The Asian markets present a golden opportunity for businesses looking to expand. This area has a tremendous number of people who represent an avenue for new customer acquisition in addition to having a significant amount of technological advancement in recent decades. With these points in mind, a myriad of businesses are looking to expand their base by opening up branches in China; however, there are several obstacles and misconceptions that business executives and leaders should remember before laying the groundwork for this expansion process.
Failure to Plan Far Enough in Advance
One of the most common mistakes that companies make when opening branches in China is not planning far enough into the future. While most people have heard about a five-year plan, any plan for opening a branch in China should spend decades. The country’s government has a detailed plan in place (called the 13th five-year plan) that spells out its moves over the next few years with everything from global regulations to military investments. The plan has dozens of points that every business leader should review. Reviewing this plan will be important for positioning the business properly to take advantage of the changes that the government is making at the economic level.
Not Spending Enough Time on the Ground
While China is a long plane flight away from the United States, it is important to spend time on the ground in China. This is important for business leaders to get a feel for the local mentality and to make important connections in China. Finding the right partners is only possible by spending time getting to know people and is vital for long-term success despite the short-term investment required in terms of both time and dollars. Make friends in China, it will pay off in the long-run.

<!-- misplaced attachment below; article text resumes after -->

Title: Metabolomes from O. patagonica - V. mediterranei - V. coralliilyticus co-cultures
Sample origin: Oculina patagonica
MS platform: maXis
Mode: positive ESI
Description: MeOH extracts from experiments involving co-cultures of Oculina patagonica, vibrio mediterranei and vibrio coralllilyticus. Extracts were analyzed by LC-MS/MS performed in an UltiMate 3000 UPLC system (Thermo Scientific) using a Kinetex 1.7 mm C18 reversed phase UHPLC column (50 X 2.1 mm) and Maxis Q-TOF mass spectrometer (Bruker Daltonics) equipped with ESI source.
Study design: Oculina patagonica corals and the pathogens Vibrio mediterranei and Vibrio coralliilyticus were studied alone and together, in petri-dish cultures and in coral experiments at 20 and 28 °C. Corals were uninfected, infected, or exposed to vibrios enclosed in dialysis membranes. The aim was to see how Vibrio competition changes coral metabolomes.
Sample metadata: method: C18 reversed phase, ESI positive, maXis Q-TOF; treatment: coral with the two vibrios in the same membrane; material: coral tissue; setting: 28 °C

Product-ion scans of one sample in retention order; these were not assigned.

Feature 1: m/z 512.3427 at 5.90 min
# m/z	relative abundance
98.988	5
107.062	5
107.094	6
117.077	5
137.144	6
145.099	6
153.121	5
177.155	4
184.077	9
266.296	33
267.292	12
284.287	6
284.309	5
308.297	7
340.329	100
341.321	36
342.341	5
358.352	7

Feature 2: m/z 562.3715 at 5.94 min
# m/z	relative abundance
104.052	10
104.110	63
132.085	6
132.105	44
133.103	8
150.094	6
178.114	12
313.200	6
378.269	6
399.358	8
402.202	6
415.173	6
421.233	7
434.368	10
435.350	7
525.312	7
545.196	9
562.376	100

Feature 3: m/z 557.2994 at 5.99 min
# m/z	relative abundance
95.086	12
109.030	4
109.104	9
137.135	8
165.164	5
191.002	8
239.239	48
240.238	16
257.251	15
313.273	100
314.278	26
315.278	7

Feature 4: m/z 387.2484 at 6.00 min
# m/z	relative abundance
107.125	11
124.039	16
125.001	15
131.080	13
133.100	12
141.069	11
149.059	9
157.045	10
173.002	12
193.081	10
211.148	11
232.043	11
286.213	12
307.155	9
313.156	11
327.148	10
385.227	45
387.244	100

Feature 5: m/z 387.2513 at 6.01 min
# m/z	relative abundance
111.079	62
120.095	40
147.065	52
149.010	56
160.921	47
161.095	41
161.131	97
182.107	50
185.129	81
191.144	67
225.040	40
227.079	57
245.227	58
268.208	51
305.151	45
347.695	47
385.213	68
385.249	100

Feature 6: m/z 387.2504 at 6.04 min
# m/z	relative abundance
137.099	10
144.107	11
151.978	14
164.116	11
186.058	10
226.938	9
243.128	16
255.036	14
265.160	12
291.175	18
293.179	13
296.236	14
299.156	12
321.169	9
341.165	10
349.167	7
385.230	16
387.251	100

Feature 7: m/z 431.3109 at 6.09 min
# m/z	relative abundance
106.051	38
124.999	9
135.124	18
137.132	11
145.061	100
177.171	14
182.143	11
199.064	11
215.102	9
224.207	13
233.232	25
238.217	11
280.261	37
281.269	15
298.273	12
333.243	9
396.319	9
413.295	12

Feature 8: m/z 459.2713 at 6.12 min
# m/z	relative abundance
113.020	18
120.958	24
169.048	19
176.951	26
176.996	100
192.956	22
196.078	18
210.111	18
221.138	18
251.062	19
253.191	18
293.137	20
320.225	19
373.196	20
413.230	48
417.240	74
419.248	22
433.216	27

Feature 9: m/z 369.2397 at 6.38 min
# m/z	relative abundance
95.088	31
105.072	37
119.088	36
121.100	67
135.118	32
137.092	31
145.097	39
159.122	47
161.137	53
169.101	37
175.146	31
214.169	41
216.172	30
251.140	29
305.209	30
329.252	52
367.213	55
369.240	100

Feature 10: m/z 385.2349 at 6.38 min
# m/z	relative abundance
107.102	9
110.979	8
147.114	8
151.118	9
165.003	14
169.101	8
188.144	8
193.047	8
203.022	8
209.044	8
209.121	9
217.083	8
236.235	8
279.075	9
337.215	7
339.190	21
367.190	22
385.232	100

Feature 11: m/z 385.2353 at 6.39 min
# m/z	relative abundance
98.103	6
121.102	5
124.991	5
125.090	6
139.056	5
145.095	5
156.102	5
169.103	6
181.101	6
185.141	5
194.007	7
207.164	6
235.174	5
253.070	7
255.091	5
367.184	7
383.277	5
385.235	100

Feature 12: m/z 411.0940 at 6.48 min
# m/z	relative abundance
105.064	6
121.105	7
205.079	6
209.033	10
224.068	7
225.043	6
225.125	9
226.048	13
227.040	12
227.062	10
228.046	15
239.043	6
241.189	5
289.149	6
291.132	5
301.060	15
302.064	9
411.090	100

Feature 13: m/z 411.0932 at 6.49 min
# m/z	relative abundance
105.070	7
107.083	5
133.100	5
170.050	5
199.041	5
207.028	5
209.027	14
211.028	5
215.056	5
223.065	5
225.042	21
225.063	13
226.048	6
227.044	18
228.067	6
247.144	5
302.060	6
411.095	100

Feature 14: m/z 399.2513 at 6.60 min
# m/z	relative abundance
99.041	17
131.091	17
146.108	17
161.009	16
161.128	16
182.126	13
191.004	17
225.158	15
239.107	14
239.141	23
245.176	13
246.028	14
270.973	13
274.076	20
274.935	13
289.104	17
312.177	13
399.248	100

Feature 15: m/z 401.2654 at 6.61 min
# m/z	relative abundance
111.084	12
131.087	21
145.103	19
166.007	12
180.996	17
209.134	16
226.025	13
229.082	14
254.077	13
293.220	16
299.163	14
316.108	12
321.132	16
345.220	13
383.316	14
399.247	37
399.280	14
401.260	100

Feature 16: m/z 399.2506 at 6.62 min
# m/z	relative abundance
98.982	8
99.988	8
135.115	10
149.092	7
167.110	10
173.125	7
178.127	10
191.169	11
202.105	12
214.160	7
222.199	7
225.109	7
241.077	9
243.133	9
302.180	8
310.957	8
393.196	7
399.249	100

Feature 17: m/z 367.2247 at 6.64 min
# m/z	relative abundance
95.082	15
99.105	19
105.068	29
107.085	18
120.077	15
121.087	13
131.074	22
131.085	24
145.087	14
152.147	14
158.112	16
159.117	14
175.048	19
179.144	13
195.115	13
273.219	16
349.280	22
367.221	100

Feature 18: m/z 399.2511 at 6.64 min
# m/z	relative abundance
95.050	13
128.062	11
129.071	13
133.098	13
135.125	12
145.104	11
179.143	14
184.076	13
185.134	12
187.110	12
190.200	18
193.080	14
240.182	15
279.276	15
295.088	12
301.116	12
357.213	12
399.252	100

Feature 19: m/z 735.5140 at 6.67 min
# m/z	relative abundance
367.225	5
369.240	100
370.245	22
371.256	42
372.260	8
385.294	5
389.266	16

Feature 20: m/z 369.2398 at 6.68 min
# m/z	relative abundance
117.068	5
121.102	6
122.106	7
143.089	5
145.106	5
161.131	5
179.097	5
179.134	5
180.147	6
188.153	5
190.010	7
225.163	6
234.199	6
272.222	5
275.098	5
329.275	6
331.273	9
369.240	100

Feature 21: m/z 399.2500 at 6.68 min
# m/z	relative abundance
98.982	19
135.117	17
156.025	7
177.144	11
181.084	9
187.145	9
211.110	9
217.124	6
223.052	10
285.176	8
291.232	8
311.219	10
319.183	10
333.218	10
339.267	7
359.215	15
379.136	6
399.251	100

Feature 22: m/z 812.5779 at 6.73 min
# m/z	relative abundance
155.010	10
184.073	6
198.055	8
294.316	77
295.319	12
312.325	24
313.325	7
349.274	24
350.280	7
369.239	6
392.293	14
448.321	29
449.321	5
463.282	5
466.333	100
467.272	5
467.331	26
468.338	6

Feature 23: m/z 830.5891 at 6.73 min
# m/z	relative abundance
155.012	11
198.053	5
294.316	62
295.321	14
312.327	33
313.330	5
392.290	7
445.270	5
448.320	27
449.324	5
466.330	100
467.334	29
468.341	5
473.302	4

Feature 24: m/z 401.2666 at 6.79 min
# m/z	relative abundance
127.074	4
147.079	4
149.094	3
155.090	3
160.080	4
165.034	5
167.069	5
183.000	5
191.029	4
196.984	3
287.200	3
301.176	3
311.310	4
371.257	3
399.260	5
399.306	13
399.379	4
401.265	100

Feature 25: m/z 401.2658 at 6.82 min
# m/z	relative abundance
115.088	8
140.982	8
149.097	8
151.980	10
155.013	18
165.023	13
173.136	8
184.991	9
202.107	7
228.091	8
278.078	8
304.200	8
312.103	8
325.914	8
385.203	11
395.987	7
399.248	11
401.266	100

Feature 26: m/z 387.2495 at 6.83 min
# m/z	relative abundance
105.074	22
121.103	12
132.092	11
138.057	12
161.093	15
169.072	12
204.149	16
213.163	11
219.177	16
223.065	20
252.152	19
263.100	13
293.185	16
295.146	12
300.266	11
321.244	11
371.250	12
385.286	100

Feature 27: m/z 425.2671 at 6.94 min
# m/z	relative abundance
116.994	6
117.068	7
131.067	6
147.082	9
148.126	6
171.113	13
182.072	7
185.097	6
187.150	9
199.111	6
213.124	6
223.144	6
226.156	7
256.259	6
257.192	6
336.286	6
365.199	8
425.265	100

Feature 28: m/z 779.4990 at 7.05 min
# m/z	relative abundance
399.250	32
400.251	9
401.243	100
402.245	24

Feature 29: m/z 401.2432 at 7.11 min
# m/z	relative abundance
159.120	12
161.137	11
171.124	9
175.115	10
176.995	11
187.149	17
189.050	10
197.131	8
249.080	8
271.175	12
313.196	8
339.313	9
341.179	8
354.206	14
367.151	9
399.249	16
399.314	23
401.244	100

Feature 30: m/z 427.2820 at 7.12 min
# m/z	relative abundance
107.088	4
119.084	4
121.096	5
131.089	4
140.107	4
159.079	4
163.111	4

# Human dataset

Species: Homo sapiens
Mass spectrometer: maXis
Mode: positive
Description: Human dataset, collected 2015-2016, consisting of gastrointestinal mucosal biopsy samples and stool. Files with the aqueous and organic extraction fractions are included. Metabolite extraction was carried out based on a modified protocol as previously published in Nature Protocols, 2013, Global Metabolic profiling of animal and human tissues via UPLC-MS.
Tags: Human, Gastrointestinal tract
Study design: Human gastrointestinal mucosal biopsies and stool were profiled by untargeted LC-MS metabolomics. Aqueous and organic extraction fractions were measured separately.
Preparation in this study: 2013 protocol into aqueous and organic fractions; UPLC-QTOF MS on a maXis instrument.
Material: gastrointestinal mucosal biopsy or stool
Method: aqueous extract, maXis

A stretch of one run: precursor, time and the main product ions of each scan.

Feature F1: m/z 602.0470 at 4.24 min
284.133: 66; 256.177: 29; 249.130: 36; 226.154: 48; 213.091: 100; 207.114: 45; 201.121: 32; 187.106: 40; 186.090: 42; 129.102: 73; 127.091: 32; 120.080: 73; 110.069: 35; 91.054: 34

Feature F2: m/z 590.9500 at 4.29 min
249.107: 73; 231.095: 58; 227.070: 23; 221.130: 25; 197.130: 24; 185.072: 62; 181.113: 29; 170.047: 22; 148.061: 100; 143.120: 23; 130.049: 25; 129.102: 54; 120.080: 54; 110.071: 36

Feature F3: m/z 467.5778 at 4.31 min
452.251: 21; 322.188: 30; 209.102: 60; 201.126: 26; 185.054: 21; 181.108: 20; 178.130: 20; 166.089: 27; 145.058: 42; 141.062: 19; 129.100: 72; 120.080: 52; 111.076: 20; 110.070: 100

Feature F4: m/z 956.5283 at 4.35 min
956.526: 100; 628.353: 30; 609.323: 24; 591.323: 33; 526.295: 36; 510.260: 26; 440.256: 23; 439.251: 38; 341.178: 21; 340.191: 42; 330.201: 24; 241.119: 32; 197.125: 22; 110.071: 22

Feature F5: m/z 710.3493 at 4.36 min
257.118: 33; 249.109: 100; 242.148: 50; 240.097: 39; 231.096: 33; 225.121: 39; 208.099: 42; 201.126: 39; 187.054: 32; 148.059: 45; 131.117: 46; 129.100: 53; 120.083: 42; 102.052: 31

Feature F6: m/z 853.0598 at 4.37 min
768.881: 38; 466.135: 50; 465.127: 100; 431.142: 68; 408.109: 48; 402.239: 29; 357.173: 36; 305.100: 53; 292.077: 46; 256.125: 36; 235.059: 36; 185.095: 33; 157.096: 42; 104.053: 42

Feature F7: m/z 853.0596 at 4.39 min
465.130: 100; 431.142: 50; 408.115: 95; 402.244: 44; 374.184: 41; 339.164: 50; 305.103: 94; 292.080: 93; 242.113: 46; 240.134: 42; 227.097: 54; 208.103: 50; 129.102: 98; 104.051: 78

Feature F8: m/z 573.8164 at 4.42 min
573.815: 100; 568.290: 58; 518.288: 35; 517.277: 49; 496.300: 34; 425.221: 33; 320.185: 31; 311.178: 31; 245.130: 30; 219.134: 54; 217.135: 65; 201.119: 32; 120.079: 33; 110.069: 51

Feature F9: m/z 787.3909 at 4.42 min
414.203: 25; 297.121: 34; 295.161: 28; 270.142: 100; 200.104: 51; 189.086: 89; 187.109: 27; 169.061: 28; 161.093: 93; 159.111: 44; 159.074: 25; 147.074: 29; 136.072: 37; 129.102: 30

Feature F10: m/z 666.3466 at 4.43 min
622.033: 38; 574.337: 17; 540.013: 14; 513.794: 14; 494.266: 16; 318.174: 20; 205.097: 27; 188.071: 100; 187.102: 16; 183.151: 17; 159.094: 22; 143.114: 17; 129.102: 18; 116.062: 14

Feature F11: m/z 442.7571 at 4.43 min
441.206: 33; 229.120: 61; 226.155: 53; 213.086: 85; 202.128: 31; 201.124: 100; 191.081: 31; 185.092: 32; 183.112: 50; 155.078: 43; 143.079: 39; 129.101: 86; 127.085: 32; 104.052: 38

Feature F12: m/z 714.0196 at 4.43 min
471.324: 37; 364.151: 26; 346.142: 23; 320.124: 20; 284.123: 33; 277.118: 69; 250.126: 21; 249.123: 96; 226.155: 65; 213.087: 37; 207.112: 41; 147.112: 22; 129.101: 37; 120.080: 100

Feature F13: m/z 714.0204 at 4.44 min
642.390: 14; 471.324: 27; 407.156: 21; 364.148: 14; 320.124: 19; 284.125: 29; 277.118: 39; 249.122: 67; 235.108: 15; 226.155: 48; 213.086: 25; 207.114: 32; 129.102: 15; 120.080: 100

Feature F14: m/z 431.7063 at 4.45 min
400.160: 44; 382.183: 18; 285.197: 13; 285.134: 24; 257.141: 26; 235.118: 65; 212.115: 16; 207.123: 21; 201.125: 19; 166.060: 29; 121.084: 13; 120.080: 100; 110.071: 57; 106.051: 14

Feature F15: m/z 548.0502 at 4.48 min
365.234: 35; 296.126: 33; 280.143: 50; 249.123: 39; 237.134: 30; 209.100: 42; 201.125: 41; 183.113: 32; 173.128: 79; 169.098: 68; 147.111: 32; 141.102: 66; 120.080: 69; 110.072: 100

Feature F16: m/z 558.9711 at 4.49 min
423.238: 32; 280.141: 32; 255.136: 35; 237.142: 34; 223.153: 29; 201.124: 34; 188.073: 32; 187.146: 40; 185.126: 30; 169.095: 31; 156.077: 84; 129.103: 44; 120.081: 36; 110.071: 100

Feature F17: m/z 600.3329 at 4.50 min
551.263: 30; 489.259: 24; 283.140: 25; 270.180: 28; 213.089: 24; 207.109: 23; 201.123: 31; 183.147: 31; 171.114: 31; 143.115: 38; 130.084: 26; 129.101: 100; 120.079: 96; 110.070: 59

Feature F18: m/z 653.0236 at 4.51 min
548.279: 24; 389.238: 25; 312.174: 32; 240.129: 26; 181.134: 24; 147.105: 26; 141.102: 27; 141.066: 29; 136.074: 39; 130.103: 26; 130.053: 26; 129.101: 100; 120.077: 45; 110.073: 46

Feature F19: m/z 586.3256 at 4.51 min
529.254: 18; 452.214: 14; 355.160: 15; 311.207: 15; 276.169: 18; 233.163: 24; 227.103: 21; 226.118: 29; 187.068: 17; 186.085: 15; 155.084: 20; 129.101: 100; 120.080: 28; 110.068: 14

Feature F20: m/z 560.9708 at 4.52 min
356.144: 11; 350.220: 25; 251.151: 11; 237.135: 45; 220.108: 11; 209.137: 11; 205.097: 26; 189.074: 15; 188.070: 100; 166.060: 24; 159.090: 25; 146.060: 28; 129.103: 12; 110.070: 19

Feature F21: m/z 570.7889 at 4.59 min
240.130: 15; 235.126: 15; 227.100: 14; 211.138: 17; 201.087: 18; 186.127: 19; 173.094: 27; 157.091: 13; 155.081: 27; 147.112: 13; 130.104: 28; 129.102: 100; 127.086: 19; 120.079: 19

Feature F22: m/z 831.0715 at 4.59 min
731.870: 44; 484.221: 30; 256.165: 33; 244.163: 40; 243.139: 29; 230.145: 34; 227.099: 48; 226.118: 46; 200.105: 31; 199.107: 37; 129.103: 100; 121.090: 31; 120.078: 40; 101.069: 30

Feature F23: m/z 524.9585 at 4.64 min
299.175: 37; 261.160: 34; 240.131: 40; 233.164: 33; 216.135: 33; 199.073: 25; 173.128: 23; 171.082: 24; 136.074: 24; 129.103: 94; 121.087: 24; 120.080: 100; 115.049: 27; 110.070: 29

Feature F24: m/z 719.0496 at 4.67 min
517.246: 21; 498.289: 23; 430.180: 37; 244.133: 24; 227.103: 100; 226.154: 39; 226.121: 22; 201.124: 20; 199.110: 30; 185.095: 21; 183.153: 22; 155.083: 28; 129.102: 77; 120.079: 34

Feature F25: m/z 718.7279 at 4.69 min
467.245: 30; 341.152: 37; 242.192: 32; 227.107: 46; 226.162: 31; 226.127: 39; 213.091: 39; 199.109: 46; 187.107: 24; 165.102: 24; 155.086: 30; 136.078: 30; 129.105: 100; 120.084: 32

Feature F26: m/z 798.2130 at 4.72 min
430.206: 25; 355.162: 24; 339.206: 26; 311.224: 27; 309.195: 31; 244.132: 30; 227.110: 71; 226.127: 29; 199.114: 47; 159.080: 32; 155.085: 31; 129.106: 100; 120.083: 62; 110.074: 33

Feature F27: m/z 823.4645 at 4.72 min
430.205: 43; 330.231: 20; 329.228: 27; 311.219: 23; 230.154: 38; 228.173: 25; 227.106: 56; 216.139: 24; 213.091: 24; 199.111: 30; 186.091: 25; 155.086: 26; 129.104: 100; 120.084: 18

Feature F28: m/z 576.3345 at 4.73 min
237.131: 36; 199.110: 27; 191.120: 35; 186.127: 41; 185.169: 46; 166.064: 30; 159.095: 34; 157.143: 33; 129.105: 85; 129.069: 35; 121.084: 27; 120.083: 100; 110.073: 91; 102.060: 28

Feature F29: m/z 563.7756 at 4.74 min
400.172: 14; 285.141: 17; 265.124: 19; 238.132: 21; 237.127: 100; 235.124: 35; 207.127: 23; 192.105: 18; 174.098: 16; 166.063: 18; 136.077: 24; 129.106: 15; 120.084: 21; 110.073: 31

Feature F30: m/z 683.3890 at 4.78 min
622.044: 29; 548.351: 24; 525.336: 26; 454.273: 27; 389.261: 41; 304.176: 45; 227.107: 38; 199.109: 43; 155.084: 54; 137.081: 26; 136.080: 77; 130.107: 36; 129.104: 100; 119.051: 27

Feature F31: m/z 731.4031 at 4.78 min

Failure to Make the Correct Product Relationships
It is also vital to try and pair the business up with the correct partner products and services. Think about what kind of ancillary products your business might be able to partner with that can give it access to an already-established customer base. For example, if a company is selling technology products, it could be helpful to partner with certain stores or business that already sell similar devices. This could be a way to quickly acquire new customers in large amounts, establishing a foundation for years to come.
These are only a few of the common misconceptions and obstacles that people might run into while expanding in China; however, knowledge of these obstacles should allow company leadership to efficiently plan for any hurdles that might come up. Anyone with questions should consider contacting an experienced legal professional for advice.